As for men’s wear, he credited a 35 percent reduction in prices of the DKNY Men’s line and an opening in the market for “modern men’s sportswear” that is also reflected in the rapid growth of its licensed men’s shirts, ties, suits and pants lines.
Internationally, the DKNY Jeans line will be available in 750 doors in Europe, Asia and the Middle East this spring, compared with only 300 doors a year ago, he noted.
Turning to retail, a key strategy for the company, Idol reported that revenues in the quarter gained 31.8 percent to $40.6 million. Same-store sales grew 13 percent at its 13 full-price stores, but a slim 1 percent at its 54 outlets. Idol said the goal for the outlets is to reach $380 per square foot this year from $325 in 1999.
He said the retail division lost money last year, but declined to pinpoint the figure, which will be disclosed when the firm’s 10-K comes out early next month. He did say the losses were reduced from 1998, when the division posted a $16.1 million loss. In the first nine months of 1999, Karan said its retail division lost $5.3 million, an improvement from a loss of $12.7 million in the first nine months of 1998.
Idol said the company plans to add between five and eight full-price stores this year, possibly a few Donna Karan Collection stores. However, he noted that the opening of the Madison Avenue flagship Collection store, which will be owned and operated by a separate company controlled by Karan herself, has been delayed until February 2001 due to construction setbacks. It had been slated to open this fall.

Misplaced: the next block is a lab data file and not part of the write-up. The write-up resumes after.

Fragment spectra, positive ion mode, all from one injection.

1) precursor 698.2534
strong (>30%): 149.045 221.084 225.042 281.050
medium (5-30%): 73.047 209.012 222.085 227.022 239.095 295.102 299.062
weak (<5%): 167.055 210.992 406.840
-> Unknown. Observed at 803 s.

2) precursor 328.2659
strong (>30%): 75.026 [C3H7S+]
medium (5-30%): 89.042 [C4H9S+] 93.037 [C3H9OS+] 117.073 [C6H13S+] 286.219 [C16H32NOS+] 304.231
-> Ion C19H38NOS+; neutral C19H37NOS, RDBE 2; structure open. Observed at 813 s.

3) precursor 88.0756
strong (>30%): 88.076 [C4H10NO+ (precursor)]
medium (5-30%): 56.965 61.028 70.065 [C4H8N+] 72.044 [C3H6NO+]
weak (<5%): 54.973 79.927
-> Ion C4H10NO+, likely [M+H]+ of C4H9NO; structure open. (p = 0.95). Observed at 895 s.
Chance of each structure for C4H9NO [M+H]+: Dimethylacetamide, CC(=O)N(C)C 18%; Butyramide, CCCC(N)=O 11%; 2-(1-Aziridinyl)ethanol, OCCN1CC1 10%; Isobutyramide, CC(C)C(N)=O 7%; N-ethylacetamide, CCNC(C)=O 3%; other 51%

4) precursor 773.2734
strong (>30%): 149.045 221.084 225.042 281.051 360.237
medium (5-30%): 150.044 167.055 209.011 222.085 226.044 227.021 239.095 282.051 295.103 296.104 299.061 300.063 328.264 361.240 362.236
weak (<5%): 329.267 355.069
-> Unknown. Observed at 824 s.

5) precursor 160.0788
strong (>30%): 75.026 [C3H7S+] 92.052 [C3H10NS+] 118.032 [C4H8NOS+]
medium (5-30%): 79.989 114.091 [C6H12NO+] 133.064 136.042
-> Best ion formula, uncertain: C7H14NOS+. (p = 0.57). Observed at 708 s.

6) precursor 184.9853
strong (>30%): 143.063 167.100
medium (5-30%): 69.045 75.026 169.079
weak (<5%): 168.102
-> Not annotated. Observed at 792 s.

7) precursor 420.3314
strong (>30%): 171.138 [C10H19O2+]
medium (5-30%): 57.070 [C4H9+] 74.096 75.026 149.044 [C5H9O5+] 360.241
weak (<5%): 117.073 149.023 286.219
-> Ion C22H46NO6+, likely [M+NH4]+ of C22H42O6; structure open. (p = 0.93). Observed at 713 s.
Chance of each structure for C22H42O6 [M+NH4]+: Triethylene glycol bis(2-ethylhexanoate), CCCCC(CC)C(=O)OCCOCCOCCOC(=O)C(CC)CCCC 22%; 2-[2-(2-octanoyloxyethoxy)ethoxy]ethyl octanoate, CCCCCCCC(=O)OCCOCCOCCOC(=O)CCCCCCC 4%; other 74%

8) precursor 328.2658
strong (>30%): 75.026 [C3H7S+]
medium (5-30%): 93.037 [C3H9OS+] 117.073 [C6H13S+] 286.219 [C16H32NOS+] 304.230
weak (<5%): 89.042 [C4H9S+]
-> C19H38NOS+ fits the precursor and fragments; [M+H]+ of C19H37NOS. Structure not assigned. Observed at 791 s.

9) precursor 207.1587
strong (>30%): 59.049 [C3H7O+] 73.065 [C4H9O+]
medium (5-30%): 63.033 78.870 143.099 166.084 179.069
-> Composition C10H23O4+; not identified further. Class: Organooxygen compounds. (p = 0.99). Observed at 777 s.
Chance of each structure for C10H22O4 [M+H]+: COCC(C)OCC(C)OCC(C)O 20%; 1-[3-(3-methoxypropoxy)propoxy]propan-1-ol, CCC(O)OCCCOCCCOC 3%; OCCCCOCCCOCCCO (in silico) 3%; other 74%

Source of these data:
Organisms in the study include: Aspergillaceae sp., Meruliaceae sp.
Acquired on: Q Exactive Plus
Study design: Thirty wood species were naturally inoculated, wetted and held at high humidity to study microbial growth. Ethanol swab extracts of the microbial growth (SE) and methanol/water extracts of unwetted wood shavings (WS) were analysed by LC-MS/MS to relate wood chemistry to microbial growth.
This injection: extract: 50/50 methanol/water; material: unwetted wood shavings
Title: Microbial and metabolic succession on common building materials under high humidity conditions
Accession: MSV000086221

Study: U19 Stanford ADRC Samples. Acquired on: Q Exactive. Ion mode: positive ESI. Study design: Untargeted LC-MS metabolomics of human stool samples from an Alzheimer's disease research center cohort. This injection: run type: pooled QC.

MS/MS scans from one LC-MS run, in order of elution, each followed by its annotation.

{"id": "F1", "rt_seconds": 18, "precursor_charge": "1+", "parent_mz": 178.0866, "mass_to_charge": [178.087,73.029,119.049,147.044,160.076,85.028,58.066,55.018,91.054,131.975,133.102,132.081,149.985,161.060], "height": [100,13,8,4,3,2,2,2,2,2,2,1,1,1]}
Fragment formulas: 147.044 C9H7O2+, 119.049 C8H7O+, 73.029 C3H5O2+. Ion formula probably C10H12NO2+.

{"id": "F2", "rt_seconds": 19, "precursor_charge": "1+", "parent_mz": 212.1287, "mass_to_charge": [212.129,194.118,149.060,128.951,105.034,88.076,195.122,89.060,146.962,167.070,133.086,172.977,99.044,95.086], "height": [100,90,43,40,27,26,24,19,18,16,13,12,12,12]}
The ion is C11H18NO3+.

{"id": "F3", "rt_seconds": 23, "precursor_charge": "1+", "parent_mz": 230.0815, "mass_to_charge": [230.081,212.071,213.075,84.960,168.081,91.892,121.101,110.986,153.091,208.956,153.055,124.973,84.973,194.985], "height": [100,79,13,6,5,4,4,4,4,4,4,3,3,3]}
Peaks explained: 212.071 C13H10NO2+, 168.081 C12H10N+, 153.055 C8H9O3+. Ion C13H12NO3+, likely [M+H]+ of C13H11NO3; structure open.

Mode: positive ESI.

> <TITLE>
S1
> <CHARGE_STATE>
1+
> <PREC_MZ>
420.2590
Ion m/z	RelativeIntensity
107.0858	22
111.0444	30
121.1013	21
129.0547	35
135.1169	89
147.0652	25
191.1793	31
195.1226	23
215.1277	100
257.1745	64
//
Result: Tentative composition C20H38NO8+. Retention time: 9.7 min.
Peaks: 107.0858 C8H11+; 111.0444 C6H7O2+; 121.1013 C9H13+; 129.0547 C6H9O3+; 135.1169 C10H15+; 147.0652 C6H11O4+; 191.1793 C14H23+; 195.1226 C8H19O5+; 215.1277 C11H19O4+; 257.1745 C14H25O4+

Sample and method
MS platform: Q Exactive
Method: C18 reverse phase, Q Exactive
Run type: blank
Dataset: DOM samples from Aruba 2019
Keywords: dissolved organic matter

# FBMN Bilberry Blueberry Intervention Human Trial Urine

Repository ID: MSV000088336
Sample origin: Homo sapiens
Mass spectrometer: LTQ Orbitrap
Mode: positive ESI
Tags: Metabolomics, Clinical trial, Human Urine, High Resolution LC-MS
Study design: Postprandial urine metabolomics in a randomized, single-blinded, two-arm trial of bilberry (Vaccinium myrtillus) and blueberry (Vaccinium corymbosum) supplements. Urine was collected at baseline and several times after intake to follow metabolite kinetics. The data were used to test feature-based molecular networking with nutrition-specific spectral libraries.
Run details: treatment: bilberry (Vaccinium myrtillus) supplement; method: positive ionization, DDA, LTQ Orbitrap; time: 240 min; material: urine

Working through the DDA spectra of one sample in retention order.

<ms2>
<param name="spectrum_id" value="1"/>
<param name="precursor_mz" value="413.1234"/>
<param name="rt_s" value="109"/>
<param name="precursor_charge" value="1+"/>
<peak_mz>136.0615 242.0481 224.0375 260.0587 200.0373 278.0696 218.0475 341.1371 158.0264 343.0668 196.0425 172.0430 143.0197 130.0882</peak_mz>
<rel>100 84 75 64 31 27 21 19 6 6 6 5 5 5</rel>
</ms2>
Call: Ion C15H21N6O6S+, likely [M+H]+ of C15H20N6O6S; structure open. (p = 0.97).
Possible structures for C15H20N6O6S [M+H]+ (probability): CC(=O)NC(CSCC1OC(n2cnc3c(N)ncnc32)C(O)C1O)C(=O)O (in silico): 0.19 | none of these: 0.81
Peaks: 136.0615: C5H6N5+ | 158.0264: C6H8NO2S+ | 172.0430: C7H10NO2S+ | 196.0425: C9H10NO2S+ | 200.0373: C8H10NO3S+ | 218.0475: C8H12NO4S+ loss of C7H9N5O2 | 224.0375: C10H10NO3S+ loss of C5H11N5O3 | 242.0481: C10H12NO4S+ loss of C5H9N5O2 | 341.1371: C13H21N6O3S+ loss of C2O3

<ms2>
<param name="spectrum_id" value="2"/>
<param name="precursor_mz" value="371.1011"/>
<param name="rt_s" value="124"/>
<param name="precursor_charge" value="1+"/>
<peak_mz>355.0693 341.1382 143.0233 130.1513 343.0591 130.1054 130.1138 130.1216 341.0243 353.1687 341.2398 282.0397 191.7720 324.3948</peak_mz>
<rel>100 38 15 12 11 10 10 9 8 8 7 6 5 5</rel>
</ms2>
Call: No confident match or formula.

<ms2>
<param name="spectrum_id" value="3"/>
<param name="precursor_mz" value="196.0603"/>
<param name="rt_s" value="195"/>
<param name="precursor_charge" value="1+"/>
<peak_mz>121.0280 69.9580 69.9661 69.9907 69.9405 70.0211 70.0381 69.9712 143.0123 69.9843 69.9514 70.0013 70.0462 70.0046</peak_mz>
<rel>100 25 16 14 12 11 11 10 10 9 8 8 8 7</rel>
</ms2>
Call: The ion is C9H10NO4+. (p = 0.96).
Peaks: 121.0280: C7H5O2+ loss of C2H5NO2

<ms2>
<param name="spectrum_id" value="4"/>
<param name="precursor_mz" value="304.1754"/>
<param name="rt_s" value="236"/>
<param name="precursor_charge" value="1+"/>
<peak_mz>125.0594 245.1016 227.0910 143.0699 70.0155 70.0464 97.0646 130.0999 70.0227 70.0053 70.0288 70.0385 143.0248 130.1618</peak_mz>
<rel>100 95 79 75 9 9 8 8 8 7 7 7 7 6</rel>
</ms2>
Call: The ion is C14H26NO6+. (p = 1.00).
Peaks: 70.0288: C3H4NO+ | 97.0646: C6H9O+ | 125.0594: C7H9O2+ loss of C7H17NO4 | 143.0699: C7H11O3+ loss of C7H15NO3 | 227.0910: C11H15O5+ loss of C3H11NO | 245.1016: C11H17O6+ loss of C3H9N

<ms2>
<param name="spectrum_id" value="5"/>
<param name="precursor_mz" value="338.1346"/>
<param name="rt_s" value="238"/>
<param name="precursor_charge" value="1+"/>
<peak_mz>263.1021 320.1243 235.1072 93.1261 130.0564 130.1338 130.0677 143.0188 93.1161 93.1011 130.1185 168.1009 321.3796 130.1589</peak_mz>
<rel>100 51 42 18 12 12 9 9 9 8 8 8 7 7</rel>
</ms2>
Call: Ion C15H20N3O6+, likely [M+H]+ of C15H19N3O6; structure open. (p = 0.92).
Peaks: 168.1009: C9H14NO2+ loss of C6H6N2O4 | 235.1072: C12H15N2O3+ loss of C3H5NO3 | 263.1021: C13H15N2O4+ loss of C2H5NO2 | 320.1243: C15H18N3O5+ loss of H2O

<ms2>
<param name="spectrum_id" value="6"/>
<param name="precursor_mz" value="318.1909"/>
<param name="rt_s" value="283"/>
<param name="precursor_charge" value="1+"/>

Meanwhile, licensing revenues surged 69 percent to $8.8 million in the quarter. “We continue to make significant progress with this division and anticipate sustained growth for 2000,” Idol said. He noted that the new license for Liz Claiborne to make an as-yet-unnamed DKNY better line “has the potential to become one of the most important labels in the better market.” The line is set to bow in spring 2001.
For the year, earnings reached $10 million, or 46 cents a share, against $128,000, or 1 cent, a year ago. Before nonrecurring items and the tax credit, earnings were $8.6 million, or 40 cents a share, against $100,000, or 1 cent, a year ago.
Sales moved ahead 6.3 percent to $661.8 million from $622.6 million. Excluding a one-time credit related to a beauty licensing agreement with Estee Lauder in 1999 and without the sale of DKNY Jeans products to Liz Claiborne in 1998, revenues gained 10.2 percent to $656.8 million from $595.8 million.